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FROM POMANDER GATE GUESTHOUSE TO POMANDER GATE TENNIS & PICKLEBALL CLUB - THE EVOLUTION
For almost fifty years in the early 1900’s Pomander Gate Guesthouse on Pomander Walk (now Pomander Road) served the island as a rather exclusive accommodation for the island’s visitors. It was owned and operated by two colorful North American gentlemen whose names were Jay Lynk and Howard Buck. According to Alice Sharples Baldwin’s writings, the facility was “the smartest, most exclusive, most amusing place to stay on the island and boasting incidentally a superb cuisine.” In her account, Sharples Baldwin tells of the time when Lady Nancy Astor while visiting Bermuda had to receive special permission from Howard Buck himself to enjoy a meal at the guesthouse because the restaurant was reserved for Pomander Gate guests only and the restaurant did “not take outside people for meals.”
By the 1960’s, the guesthouse had changed ownership, added a swimming pool, two tennis courts and offered memberships to local residents. There were a number of residents who became members and enjoyed the use of the guesthouse amenities including if not especially its tennis facilities.
In the early to mid-1970’s a group of interested members met at the Botanical Gardens and agreed to the purchase of the property. They began with demolishing the by then deteriorating guesthouse and built the clubhouse and four townhouses next door. The townhouses were sold to help to finance the endeavor and the pool remains to this day. The members went on to form The Pomander Gate Tennis Club Ltd. – members were (and still are) encouraged to purchase shares in the new company. A Board of Directors was elected to oversee the club’s operations.
Over the years, the Club was well positioned to take advantage of the exploding popularity of tennis on the island. Courts three and four were added in the early 1980’s while center court was added circa 1996. The club enjoyed a good mix of local and ex-pat members. While courts 1, 2, 3 and 4 have for many years been equipped with metal halide lighting, LED lights were fitted on courts 1 and 2 in 2021.
After the economic crisis in 2008, the club began to experience a decline in membership, in particular ex-pat members who were leaving the island due in no small part to reduced employment opportunities. Adding to PGTC’s challenges, the popularity of tennis itself was in decline in the US and PGTC was not spared. However, previous years of prudent financial management helped the club weather the ensuing difficult years.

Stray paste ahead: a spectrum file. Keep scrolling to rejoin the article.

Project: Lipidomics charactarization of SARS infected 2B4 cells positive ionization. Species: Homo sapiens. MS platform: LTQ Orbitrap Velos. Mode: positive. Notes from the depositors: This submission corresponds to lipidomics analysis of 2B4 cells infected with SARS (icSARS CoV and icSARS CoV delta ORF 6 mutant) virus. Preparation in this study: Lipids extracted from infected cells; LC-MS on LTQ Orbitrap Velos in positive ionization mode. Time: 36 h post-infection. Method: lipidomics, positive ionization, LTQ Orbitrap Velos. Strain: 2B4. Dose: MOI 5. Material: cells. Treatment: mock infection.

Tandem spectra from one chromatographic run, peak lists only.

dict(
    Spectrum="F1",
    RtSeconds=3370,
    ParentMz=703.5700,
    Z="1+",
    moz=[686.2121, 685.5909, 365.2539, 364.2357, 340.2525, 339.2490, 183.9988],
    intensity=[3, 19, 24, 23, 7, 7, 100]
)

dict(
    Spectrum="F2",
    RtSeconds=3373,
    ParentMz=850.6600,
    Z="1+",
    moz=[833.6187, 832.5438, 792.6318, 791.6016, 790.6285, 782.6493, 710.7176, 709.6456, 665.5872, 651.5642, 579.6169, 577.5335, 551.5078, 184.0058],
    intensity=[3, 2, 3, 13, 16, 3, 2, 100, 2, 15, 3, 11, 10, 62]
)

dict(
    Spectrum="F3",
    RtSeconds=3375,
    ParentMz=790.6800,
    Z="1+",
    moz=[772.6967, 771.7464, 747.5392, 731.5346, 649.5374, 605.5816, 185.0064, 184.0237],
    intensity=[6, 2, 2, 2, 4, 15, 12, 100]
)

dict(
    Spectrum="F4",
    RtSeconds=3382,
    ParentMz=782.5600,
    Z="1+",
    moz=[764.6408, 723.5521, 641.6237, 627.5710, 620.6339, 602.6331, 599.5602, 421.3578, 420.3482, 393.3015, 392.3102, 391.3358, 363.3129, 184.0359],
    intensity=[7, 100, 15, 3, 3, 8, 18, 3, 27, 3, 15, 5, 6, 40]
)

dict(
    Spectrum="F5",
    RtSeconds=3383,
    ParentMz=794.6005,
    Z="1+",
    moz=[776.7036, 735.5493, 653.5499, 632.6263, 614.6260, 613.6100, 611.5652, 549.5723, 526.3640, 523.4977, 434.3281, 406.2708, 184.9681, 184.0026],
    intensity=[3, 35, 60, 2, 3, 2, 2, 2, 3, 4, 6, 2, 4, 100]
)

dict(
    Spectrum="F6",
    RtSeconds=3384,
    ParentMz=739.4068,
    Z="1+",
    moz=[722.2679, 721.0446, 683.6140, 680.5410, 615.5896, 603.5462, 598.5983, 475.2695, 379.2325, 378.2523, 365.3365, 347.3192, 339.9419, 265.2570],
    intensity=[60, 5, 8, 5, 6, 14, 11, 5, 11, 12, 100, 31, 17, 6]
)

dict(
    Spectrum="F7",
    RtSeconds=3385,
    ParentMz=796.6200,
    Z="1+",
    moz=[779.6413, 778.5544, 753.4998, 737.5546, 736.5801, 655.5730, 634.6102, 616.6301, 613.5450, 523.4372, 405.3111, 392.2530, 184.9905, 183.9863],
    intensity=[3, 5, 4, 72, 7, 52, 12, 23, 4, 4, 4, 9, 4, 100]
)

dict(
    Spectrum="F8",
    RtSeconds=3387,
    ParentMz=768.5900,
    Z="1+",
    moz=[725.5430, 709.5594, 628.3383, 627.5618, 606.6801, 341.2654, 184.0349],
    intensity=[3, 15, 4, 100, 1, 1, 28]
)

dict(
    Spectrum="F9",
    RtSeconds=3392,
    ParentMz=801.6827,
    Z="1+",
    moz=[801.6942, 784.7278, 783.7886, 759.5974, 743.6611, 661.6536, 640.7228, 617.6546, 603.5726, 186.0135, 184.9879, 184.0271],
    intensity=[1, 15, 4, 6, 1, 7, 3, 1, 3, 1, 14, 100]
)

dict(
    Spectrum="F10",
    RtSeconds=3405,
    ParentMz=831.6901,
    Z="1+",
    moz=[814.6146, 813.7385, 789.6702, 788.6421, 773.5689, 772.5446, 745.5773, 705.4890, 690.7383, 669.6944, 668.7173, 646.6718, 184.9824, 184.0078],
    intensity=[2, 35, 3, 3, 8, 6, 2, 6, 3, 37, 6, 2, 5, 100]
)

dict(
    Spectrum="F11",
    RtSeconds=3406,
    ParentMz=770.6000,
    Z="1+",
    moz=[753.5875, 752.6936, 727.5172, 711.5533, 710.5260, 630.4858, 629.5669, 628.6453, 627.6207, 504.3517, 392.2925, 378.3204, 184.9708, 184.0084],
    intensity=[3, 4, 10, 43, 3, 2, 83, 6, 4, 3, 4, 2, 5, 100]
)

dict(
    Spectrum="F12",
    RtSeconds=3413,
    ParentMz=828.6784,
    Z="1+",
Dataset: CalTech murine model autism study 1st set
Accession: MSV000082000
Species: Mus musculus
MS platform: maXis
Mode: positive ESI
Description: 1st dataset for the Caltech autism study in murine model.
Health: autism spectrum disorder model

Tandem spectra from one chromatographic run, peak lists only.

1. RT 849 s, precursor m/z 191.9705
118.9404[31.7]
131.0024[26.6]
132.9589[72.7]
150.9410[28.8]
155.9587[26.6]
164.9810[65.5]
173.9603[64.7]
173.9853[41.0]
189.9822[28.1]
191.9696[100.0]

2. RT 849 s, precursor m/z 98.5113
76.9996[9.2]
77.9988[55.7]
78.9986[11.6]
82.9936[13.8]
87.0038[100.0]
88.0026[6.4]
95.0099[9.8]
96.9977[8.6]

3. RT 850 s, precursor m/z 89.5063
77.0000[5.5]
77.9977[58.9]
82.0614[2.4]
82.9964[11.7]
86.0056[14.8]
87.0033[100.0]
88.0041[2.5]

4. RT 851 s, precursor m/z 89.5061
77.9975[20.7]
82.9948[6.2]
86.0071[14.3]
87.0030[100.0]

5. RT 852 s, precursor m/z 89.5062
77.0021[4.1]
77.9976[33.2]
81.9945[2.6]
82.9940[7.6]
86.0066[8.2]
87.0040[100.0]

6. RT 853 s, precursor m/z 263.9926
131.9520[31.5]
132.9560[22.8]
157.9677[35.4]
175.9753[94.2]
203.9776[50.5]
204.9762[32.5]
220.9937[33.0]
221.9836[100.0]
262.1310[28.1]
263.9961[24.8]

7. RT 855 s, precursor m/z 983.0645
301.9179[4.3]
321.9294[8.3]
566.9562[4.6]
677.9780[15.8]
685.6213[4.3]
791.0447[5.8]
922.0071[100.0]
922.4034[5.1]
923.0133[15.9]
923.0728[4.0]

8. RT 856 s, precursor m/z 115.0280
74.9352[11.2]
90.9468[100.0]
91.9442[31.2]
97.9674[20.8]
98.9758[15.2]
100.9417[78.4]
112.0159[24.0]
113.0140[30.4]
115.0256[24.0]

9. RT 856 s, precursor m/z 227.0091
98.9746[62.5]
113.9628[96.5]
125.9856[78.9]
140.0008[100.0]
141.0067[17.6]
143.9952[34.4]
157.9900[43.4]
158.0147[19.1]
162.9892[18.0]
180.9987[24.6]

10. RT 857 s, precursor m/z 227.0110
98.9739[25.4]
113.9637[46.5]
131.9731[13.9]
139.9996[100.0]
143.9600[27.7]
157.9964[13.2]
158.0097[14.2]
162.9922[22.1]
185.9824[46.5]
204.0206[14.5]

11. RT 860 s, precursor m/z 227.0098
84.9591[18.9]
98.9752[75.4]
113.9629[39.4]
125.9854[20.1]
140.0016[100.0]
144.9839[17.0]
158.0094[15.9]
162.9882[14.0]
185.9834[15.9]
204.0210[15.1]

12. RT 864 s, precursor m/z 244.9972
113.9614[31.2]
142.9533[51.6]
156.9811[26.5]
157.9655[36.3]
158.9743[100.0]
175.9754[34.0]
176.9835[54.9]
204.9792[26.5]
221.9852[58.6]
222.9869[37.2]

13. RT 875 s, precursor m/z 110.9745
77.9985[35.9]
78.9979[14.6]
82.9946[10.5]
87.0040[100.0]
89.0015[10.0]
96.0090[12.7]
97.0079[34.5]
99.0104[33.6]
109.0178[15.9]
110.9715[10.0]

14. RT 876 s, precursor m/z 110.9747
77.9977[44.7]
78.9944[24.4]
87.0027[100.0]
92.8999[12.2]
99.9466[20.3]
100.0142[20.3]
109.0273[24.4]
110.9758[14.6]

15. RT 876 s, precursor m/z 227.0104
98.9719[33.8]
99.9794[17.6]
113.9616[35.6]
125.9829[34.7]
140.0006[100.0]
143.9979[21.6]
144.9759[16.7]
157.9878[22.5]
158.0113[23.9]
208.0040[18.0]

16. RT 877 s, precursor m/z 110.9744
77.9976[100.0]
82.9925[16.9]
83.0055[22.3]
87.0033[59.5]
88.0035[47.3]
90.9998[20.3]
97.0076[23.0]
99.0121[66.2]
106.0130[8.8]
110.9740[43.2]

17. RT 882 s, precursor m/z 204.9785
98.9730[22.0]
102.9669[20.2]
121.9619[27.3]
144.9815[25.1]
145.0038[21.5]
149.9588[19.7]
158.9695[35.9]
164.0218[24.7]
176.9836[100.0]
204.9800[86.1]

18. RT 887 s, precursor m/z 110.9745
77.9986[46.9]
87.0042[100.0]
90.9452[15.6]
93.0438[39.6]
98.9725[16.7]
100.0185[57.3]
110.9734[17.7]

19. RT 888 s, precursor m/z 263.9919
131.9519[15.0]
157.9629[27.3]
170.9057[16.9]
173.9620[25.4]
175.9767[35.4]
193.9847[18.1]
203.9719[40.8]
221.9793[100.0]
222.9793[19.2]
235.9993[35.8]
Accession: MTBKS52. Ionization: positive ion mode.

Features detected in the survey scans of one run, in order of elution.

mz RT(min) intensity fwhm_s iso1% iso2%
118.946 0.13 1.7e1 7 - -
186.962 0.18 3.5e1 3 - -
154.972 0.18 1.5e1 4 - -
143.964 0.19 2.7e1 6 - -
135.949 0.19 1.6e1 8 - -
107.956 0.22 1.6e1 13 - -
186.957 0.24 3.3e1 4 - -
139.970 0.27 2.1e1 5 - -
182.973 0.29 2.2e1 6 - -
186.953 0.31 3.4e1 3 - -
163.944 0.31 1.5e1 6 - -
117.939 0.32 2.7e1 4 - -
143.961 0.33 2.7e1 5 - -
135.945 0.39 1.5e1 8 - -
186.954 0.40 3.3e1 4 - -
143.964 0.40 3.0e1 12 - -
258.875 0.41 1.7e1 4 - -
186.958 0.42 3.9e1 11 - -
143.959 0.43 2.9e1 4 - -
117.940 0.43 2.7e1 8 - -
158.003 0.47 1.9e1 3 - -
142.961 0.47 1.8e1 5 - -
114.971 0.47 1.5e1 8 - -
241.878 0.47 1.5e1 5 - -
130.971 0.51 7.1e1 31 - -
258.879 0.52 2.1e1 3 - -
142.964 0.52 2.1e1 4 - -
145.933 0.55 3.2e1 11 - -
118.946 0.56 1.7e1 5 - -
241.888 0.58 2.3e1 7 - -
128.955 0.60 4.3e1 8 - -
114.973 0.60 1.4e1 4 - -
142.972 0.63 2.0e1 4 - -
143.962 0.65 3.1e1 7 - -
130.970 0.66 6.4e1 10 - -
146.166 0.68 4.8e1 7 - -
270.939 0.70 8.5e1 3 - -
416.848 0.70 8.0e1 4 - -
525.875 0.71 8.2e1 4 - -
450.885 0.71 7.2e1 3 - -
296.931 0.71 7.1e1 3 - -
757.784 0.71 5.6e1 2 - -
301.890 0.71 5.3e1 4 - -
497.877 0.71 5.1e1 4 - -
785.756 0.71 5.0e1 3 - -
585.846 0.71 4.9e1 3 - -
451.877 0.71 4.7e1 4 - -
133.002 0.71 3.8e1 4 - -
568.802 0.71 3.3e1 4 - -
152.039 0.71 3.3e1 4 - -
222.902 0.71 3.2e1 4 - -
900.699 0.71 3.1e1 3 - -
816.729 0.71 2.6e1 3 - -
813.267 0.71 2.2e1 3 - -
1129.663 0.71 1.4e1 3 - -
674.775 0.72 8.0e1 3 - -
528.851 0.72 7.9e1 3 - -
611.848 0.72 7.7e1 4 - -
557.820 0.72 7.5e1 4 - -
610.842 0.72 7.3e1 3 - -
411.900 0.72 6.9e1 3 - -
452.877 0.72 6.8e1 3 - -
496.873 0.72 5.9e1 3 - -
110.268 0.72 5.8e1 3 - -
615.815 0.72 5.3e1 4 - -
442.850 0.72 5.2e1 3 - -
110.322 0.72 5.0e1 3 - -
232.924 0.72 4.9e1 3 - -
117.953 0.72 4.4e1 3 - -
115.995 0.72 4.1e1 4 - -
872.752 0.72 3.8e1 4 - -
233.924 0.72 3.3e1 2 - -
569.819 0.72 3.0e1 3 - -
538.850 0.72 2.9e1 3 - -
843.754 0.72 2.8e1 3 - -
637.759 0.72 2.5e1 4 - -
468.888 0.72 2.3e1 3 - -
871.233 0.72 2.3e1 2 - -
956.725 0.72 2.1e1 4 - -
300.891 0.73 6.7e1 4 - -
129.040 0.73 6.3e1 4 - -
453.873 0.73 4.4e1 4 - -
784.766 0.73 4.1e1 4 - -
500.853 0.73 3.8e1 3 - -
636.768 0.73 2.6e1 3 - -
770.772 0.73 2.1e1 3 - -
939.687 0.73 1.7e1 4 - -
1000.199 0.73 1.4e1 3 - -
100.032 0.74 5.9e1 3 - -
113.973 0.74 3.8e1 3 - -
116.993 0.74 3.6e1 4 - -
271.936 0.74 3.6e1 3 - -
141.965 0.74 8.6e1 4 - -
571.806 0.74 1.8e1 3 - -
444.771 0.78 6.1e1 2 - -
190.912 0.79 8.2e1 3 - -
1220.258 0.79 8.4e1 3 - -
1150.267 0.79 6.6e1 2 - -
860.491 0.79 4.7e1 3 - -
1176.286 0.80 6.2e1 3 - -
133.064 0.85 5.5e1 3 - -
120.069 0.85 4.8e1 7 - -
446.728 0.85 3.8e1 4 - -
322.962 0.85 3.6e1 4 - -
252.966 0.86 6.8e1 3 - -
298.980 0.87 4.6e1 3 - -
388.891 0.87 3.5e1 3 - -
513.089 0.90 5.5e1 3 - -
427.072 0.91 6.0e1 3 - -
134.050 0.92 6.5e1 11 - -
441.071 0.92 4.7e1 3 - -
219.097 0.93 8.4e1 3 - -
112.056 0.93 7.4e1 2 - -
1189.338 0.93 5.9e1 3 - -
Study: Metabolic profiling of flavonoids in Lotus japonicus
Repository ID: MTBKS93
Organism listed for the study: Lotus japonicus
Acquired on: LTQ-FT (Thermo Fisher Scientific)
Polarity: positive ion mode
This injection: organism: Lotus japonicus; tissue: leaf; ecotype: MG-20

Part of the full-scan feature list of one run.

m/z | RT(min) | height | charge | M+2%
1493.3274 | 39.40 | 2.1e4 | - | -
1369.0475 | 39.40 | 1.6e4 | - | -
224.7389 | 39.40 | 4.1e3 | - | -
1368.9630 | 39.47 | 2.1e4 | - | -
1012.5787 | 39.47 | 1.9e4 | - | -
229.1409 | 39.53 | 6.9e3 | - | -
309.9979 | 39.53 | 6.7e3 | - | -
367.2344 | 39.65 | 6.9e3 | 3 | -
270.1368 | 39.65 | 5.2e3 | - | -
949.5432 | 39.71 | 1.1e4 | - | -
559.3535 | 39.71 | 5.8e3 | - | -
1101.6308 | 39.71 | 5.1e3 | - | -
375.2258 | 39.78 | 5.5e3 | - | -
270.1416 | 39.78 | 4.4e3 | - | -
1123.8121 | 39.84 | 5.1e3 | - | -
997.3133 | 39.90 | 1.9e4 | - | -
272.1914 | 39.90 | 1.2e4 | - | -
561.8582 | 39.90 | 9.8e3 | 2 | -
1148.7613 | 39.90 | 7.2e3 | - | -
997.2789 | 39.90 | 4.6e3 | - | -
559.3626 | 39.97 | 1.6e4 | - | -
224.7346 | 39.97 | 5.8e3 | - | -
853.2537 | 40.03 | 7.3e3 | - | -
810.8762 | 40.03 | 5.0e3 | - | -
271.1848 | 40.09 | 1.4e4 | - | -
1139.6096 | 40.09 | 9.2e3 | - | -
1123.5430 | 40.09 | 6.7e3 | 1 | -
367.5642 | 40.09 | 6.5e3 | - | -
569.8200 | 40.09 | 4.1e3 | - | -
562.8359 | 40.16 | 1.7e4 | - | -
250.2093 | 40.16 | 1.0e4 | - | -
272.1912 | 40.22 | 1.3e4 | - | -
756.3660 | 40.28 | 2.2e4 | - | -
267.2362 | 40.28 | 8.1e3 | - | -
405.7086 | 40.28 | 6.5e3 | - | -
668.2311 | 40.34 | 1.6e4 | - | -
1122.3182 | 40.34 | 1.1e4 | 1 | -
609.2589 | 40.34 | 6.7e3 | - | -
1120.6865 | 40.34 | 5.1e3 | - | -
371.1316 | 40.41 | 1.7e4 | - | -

For the most part, membership numbers remained somewhat flat for the next eight years or so.
In 2016, PGTC followed the example of many US tennis clubs by introducing Pickleball as an option for its members and as a way to possibly attract new members. The club converted center court to a dual-purpose Tennis/Pickleball court by adding Pickleball lines thus creating two Pickleball courts, one on either side of the tennis net. At first, the new-fangled sport was allowed play on Monday through Friday, 8:00am to 5:00pm only. The first recorded Pickleball booking was 3rd October, 2016 but it took a while for the sport to gain traction as only a small handful of members played once per week. It wasn’t until 17th January 2018 that a second weekly booking was added and by May that same year, the club saw as many as eight members playing consecutively. Soon afterwards the interest grew exponentially and PGTC became the ‘home’ for Pickleball in Bermuda. New members were joining from across the island, so much so that by April, 2019, the club converted center court exclusively for Pickleball by creating four Pickleball courts. LED lights were fitted in 2020.
While Covid 19 ‘stalled’ activities at PGTC and throughout the world during 2020 and 2021, the club experienced an interest for new memberships in both Tennis and Pickleball, so much so that at the time of this writing, total membership numbers continue to increase. It seemed too that the Pandemic had the benefit of encouraging people to get outside and exercise more by getting on the courts.
“It was the worst of times – it was the best of times”. Charles Dickens